The design of crude oil production systems involving the pipelining of unseparated reservoir fluids requires a detailed understanding of multiphase flow phenomena. Slug flow in particular may cause undesirable process upsets if the separation and processing process upsets if the separation and processing facilities are not designed to handle the resultant gas and liquid flowrate variations.

Slug characteristics, primarily length, holdup and frequency, cannot be adequately predicted by existing empirical correlations. predicted by existing empirical correlations. Mechanistic models are more satisfactory if the measured slug frequency is used as an input. However, existing methods for predicting slug frequencies are also unsatisfactory.

BP have collected a large database on slug flow characteristics in both low pressure test rigs and field production flowlines. From this database BP have developed an improved method for the prediction of slug frequency. This method correlates slug frequency against the two parameters which appear from test rig parameters which appear from test rig observations to be the most important in the initial formation of slugs from a stratified flow. These parameters are the liquid holdup in the stratified film at the start of the line, and the gas-liquid slip velocity. The results indicate a much improved comparison with the data. The phenomenological approach to the correlation development gives increased confidence of its applicability to conditions outside the range of data from which it was developed.


In current and future oilfield developments there is an increasing interest in production systems in which unseparated reservoir fluids are transported significant distances by pipeline. If an adequate wellhead pressure is pipeline. If an adequate wellhead pressure is available this can be achieved by natural flow, otherwise multiphase pumps can be used. The implementation of such systems can result in significant capital savings over more conventional schemes. Current producing examples include BP's South East Forties and Endicott developments.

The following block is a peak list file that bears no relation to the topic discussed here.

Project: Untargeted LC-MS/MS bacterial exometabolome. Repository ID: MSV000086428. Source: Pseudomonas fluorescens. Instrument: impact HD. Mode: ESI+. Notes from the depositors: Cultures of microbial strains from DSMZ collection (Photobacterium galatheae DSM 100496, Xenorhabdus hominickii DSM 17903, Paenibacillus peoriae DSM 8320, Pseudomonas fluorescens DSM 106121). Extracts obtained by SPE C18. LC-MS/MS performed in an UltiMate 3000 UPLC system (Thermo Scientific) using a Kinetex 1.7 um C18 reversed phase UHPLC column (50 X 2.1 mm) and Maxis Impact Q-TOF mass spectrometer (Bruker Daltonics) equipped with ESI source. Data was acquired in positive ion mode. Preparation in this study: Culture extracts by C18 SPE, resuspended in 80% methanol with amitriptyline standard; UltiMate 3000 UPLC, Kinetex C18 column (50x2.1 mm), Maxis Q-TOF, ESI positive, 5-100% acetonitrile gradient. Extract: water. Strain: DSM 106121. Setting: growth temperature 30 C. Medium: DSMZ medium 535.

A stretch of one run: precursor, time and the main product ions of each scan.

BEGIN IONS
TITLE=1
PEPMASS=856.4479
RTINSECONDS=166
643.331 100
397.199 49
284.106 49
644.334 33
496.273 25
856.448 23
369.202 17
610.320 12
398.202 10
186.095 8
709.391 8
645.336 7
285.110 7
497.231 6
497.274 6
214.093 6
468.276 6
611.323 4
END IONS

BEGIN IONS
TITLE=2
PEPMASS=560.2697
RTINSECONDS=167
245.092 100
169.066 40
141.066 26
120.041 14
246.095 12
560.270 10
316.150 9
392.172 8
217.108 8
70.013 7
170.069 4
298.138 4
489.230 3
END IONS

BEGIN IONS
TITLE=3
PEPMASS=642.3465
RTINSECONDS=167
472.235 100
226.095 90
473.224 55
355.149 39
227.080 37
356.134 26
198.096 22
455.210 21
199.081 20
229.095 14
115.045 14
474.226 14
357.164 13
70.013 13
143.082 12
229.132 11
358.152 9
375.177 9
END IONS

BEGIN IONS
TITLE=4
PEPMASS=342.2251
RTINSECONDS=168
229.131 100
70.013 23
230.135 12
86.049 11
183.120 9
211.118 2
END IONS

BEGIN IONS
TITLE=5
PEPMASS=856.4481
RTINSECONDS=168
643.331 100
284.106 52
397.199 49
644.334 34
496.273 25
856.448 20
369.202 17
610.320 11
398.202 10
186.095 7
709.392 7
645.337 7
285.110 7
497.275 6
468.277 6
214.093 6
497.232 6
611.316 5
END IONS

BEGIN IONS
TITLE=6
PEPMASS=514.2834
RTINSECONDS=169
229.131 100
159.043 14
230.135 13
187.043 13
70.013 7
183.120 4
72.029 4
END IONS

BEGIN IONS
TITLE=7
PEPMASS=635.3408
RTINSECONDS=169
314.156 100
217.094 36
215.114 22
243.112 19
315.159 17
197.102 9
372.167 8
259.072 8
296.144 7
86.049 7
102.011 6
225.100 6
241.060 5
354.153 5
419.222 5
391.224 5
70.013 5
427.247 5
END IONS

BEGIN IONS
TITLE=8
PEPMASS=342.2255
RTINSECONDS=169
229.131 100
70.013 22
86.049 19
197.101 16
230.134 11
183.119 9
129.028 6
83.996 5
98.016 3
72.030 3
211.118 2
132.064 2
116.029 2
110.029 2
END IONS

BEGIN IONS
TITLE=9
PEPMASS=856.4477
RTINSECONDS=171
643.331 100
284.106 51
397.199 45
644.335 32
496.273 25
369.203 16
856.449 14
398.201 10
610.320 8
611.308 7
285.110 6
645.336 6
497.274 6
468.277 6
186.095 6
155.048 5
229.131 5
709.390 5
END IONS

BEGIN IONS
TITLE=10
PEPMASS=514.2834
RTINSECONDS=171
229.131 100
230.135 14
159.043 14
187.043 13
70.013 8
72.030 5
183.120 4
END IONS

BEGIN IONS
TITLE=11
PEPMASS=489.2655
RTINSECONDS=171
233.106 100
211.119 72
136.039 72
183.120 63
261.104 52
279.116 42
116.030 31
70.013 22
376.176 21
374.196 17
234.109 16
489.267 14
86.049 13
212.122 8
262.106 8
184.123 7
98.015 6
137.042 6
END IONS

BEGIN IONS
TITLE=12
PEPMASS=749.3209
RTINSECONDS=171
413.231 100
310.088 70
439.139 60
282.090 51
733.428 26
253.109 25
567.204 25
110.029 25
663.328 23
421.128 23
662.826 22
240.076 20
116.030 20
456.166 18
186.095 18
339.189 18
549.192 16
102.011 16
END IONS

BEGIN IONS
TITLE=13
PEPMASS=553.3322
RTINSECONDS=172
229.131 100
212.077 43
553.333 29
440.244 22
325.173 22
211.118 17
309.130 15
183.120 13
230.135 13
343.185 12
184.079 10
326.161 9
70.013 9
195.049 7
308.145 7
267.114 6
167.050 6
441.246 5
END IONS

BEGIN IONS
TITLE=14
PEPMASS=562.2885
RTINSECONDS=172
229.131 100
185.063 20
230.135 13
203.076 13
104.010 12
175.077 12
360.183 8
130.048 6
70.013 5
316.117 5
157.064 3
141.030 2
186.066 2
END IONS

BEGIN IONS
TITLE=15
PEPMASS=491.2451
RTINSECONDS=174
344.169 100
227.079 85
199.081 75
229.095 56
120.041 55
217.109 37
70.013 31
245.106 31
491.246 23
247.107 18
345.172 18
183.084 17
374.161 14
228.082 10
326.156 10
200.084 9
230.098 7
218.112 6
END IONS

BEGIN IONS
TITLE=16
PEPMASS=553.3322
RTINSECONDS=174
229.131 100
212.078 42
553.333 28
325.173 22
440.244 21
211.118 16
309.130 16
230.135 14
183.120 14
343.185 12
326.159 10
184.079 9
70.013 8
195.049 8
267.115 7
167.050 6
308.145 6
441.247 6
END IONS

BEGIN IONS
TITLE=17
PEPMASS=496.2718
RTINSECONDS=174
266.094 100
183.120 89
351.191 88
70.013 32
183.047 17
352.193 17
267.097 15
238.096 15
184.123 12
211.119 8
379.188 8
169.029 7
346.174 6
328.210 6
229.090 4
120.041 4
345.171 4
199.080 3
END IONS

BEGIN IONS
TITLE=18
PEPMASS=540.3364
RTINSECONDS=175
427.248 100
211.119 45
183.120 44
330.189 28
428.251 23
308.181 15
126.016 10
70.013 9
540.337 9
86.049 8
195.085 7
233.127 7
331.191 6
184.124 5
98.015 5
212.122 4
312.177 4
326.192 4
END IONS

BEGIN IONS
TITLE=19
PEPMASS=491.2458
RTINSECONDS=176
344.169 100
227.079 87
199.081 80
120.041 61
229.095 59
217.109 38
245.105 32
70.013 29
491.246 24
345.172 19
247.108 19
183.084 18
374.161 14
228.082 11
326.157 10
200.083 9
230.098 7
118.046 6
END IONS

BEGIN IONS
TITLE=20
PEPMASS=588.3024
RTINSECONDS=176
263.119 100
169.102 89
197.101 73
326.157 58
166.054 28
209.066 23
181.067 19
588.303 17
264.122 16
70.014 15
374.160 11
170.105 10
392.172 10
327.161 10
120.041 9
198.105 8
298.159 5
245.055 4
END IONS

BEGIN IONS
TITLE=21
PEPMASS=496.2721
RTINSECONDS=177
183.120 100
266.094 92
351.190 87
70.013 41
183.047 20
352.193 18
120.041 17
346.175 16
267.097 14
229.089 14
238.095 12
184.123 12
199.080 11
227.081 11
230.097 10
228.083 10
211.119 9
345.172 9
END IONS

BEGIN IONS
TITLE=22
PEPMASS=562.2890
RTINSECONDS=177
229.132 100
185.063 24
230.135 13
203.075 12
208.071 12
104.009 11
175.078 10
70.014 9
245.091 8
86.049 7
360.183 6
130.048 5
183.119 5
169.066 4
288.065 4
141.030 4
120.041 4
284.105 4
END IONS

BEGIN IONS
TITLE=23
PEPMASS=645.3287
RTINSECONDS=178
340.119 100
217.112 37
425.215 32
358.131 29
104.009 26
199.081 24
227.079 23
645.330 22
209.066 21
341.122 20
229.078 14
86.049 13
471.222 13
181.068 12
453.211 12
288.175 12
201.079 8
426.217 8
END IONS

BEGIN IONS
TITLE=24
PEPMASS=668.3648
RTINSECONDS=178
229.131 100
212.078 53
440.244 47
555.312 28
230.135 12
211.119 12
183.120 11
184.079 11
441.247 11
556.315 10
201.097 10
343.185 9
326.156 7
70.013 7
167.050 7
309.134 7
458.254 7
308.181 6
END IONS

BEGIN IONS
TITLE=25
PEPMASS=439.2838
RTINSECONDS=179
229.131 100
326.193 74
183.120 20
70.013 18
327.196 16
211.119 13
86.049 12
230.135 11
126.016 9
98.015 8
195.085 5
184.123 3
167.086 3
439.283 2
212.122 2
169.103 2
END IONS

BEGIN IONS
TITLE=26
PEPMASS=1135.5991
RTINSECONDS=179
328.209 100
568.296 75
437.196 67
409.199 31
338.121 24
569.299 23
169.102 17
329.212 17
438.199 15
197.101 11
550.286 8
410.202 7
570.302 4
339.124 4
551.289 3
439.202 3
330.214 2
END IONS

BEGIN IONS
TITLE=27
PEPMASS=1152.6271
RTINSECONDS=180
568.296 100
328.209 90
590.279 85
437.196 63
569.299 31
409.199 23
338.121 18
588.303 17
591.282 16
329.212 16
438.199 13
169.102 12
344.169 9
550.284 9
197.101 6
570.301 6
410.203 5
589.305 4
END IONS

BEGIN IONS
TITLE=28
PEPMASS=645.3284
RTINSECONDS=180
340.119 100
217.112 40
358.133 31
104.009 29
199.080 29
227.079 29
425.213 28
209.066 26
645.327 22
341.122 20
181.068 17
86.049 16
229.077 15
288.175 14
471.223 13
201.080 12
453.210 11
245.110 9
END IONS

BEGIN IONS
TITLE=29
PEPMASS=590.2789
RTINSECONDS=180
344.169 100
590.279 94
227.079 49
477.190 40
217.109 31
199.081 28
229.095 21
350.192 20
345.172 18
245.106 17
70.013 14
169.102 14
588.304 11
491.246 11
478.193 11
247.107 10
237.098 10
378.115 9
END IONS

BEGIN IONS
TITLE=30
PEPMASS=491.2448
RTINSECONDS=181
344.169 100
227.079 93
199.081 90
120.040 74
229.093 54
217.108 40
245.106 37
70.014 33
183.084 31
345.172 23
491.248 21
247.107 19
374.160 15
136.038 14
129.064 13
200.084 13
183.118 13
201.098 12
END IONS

The detailed design of the systems requires a thorough understanding of the behaviour of multiphase flow in a pipeline, and of the resultant potential effects on processing facilities. In order to reduce any overdesign, which has especially significant implications for offshore topsides weight, and avoid underdesign, which may result in inefficient separation or overloading, it is necessary to ensure that design methods are both accurate and reliable.

One phenomenon occurring in a multiphase pipeline, which can have a significant influence pipeline, which can have a significant influence on both the operability of process plant and on the mechanical construction of the pipeline system, is known as slug flow (Figure 1). This flow regime can cause large variations in gas and oil flowrates entering a separator (possibly resulting in oil carryover, gas carryunder, or significant level excursions resulting in shutdown), and can cause mechanical damage to pipeline connections and supports. pipeline connections and supports. P. 141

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